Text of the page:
BROOKLYN & CONEY ISLAND
Next time in New York, don't miss Brooklyn. Once Broken land, parts are still cracked and though lacking the seductive craziness of Manhattan, that psychotic crackle in the air, This crackling tension in Manhattan makes people come up to you in delis to shout "Hey! I fucked Tony Curtis and Vincent Price in the ass. Whaddaya think of that?"
"What do I think of that? Did they enjoy it?"
"What are ya, crazy?"
But Brooklyn gets weirder the further out you go. So miss out Brooklyn Heights' must-see view of downtown Manhattan, miles of
brownstones, Prospect Park, even Brooklyn Museum. Leave them behind and head out onto the exiled edge of New York, the Brokenland riviera with the bleached bones of the most famous fun fair in the world and crazy Russians dancing on the steps of Odessa.
Jump on the B, D, N or F trains to the end of the line, direct to Coney Island. On the way out of Borough Park, down Coney Island Avenue, is a Kosher Gym.
What makes a gym kosher?
A block away was "Kosher Sushi - a new concept in Kosher".
Right opposite the subway is Nathan's Famous on Surf Avenue with seagulls wheeling round Cinerama hot dogs blasting out of mustard walls. The sea and the boardwalk were just beyond, but Nathan's called. I passed on Nathan's less-famous frogs' legs but the grilled hot dogs were tasty. The Freak Bar further down Surf Avenue is worth a visit for tattoo students. Might catch the Illustrated Man or the Human Blockhead off-duty. Abandoned in the wasteland between Nathan's and the beach the mouldering plywood stable of the World's Smallest Horse has become someone's terminal condo.
Alive! Alive! $1,000 Reward if not Alive! suggest the horse was stuffed as well as small.
Coney Island is the home of the freak show, of fake dreams, of illusions.
The Boardwalk was a faraway American dream since the Drifters took us Under the Boardwalk in 1964. Thirty five years later it's like walking through the movies.
On a warm February day it is a spectacular walk, running for five glorious miles along a sandy beach. The boards, set on diagonals and parallels, disappear off into a shimmering distance. Built in the twenties, it's a wide never-ending overland pier.
I started at the Coney Island end, the frayed edge of New York. A motorcycle cop on a blue Harley cruises past, rattling the slats. Old people are sunning themselves in front of Knish & Italian Sausage grills by Astroland in the watery winter sunshine.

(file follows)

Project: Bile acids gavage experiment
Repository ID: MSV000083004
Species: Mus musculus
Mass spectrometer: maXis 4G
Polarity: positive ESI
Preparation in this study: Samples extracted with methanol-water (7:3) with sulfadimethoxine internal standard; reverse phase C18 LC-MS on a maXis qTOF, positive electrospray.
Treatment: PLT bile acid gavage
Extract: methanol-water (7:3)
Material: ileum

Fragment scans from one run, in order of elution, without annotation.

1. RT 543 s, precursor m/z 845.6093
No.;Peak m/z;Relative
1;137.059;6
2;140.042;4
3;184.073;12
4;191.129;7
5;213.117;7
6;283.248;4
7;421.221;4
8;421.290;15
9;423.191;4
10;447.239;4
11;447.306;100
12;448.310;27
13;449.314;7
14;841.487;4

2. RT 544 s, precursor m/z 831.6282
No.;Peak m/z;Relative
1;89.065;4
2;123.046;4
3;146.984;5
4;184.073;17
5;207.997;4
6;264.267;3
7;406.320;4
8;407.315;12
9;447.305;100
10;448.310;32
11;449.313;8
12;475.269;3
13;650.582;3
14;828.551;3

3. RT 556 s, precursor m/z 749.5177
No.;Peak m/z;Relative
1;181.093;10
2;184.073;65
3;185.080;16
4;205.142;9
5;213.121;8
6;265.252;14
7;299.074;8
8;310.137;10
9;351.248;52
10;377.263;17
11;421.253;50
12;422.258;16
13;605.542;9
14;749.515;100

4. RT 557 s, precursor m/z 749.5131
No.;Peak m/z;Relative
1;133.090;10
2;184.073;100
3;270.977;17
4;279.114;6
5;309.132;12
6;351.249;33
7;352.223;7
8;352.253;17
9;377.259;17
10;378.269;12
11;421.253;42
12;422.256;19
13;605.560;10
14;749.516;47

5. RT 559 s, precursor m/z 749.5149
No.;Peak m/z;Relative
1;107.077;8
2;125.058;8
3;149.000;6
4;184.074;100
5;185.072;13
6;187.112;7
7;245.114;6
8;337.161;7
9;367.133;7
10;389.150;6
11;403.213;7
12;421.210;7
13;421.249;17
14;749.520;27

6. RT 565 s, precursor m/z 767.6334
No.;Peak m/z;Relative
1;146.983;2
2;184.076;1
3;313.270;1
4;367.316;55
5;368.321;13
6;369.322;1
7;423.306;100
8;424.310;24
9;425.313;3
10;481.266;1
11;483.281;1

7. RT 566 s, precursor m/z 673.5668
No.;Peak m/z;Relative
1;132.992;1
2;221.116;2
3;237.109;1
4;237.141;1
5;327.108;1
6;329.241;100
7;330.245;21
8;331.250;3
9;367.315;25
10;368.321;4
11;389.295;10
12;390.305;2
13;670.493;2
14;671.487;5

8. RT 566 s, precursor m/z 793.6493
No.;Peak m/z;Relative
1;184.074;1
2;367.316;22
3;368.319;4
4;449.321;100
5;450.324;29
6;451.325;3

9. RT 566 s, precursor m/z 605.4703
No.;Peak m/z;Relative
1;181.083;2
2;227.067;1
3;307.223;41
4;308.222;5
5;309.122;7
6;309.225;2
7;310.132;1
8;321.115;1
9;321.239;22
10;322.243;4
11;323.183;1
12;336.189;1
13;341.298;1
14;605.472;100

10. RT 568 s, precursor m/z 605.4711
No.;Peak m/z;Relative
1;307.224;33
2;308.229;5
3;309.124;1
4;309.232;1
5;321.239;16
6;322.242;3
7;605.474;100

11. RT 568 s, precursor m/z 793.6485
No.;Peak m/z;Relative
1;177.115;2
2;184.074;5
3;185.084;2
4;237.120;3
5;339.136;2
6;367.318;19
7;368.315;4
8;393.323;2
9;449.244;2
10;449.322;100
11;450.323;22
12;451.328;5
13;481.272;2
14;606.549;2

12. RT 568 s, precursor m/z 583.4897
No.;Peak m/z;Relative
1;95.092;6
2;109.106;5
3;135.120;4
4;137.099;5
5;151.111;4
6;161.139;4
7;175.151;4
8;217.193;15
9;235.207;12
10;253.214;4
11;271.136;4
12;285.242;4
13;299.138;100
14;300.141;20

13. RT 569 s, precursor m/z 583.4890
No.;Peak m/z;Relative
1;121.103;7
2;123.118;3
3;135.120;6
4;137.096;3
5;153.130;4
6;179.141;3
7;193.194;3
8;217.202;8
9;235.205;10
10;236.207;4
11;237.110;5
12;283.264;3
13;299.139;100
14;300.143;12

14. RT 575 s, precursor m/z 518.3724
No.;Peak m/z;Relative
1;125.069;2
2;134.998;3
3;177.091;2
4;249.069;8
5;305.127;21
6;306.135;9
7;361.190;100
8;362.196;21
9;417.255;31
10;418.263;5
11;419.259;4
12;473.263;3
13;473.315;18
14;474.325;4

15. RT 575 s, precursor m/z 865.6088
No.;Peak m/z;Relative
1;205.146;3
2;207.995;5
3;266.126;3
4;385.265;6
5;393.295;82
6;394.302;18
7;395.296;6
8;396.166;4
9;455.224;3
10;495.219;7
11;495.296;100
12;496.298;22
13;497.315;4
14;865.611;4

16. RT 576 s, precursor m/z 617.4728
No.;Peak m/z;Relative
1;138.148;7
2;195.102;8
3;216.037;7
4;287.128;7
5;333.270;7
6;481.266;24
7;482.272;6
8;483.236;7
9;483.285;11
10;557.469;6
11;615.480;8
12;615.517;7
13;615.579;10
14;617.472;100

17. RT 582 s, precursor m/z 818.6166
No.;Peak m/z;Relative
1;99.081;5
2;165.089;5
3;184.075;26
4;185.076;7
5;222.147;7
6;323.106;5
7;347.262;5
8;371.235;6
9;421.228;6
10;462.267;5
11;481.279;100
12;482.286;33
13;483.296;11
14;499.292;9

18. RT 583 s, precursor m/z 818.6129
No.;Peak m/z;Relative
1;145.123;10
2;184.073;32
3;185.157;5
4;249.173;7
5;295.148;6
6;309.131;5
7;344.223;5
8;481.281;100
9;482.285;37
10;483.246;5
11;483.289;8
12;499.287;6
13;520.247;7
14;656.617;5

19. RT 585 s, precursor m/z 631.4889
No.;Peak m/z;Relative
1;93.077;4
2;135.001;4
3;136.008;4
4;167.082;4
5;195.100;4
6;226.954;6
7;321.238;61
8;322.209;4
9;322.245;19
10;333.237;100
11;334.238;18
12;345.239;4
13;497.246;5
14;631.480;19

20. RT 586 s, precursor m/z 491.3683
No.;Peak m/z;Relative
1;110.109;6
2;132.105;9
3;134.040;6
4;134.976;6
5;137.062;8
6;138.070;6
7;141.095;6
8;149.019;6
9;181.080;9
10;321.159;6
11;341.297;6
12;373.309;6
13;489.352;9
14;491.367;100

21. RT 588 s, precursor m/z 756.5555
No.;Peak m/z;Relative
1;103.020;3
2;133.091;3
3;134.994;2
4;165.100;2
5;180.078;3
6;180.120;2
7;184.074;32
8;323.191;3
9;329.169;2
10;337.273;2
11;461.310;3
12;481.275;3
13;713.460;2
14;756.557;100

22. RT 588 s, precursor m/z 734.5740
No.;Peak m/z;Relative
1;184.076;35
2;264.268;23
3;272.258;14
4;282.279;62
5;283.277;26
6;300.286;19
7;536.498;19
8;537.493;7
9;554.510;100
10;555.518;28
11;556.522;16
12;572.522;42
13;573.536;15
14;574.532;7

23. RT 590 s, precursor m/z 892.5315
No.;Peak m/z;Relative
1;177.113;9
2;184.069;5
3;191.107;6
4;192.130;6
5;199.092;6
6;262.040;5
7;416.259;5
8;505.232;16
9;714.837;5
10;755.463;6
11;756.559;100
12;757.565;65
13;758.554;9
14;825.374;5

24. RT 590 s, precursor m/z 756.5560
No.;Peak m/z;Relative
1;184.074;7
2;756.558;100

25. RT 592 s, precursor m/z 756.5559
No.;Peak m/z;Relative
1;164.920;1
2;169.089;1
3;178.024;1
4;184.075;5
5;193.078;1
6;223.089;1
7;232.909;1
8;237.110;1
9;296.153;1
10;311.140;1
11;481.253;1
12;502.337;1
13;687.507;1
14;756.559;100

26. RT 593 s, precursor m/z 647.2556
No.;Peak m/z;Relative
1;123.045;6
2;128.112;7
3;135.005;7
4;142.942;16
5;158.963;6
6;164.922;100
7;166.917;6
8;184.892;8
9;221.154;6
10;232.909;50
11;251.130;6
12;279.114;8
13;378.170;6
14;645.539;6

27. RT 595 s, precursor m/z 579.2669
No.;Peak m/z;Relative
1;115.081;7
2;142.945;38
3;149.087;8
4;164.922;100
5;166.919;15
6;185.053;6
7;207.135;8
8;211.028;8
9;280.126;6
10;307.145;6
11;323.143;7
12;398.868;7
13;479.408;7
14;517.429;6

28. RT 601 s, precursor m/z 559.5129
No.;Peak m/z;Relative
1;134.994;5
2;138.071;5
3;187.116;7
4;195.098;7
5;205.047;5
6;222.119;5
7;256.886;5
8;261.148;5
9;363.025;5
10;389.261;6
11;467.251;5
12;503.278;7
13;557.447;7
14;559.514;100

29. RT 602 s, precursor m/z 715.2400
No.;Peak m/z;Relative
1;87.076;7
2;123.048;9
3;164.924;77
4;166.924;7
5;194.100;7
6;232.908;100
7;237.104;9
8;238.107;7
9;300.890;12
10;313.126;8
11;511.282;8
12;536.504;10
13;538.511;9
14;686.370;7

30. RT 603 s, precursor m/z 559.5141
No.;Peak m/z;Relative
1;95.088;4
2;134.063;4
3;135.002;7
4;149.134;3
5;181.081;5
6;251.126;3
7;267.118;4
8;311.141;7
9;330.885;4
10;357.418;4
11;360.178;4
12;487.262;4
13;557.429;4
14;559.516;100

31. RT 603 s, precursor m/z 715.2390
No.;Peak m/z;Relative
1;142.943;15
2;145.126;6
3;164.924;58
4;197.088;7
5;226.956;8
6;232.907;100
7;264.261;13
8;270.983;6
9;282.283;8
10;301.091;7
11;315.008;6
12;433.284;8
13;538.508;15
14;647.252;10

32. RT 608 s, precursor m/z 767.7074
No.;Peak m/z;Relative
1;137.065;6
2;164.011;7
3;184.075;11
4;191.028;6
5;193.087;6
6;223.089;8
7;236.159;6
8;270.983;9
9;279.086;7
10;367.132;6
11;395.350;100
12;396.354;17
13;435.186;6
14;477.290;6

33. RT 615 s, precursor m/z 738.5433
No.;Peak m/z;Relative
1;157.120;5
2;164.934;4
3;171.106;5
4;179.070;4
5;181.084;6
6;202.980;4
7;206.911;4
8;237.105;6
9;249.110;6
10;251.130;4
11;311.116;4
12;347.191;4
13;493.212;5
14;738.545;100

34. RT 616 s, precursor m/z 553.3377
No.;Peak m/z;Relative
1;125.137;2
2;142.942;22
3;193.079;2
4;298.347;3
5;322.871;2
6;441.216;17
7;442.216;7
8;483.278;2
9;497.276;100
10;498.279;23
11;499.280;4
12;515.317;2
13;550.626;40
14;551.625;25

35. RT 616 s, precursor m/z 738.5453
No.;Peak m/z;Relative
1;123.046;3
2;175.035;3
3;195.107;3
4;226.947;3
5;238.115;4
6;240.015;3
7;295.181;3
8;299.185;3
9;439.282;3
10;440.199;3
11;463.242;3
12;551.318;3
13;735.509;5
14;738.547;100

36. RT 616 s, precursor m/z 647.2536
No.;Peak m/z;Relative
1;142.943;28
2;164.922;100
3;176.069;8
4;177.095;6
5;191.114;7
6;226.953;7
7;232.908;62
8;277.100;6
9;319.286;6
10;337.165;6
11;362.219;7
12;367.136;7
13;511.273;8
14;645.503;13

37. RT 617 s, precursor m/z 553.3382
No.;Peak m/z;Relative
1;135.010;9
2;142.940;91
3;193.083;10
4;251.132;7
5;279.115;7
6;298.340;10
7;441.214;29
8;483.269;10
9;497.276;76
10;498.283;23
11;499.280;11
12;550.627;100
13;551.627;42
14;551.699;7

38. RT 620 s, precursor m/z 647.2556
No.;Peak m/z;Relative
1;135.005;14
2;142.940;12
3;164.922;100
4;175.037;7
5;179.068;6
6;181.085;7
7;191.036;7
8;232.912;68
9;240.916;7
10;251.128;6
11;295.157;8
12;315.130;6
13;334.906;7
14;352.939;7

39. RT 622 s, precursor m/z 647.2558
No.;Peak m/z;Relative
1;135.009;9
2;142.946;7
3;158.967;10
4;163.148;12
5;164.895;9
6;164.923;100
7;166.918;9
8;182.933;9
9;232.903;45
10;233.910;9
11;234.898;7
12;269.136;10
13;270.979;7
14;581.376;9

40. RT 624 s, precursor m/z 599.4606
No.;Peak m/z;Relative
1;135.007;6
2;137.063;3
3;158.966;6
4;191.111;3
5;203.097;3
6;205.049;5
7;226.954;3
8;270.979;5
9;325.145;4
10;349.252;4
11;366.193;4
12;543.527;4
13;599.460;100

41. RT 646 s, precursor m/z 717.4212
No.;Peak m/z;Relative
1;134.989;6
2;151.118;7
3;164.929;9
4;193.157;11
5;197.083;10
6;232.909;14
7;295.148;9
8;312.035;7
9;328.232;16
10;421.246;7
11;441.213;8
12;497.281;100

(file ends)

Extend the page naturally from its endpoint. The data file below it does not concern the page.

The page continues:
The skeleton of the old parachute jump looms over the wasteland like an apocalyptic mushroom. Cyclists clatter down the boardwalk.
A single brave couple are snogging on the empty beach. Teenage boys jostle by the waterside. Without footprints the sand is covered with gulls' tracks. The sea, glass smooth, is the Atlantic. We are on the known edge of New York.
In February most of Coney is closed. Rides and freak shows are locked up. Booths are shut. The whole place is a shadow of a shadow of itself. Very Sam Beckett. Coney Island started tacky and went downhill. Now rotting landscapes of urban decay run alongside the ocean with the boardwalk between. The Desolation Row walk. Steeplechase and Luna Parks are long gone. No more Dreamland, its prophetic exhibits "End of the World" and "Fall of Pompeii" all burnt down.
In Astroland the rickety skeletons of the Wonder Wheel and the Cyclone, the ancient wooden big dipper, are wrapped in corrugated iron for the winter. These spectral monsters will come back to life this spring. Atop an Astroland pizza stall on the boardwalk an ex-army surplus nuclear missile lurks behind a sinister tubby 1950's burger boy threatening us with a giant hamburger. 2001 is fifty light years away.
Though Coney Island is in advanced decay, it may have passed through the compost stage and be about to regenerate. It makes sense. The spot is magic. Outside Manhattan the sky is huge. The sea and the beach are glorious and the boardwalk goes on forever. So go there before it becomes a genuine reproduction. Right now it may be rotten but it's real.
Strolling down the boardwalk past the Aquarium, built on the remains of Luna Park, on towards Brighton Beach, buildings get smarter. Gold teeth sparkle in the sunshine. Since the seventies this has become America's biggest Russian colony. Russian men in leather driving coats and women in furs stand around on the boardwalk and sit on the benches chatting. Some stare silently across the sea. On a clear day you can see St Petersburg, even Odessa. Like home, the boardwalk is a parade. So however warm, all the Russian women are wearing their fur coats and hats. It's warm but it's February. And for the parade the lipstick is on.
The beautiful Mrs Wangford, a fan of lipstick and henna, worries that she should roll with the gray and avoid becoming an old redheaded tart. She should see these crazy eighty year old Russians with fiery hair under their fur hats and a lipstick festival on their faces. Never too old for dye or lipstick, the redder the better. Several Russian restaurants like the Tatiana and Volna open onto the boardwalk ready to serve blini, pirogi, caviar or smoked sturgeon. I went for the Moscow Café's excellent Ukrainian borscht served with a condescending sneer just like back in the old country.
The elevated D train from Coney Island clatters down the length of Brighton Beach Avenue, the heart of the colony. Under the train arches, the street is filled with cafes, bookshops, grocers, restaurants, delis, nightclubs, butchers, every one Russian. Kalinka giftstore. Potamkin auto dealers. St Petersburg books and videos. Odessa Bake Shop. Signs are in Cyrillic and English. Now Indians are moving in. One café says Chicken in English and Curry in Cyrillic.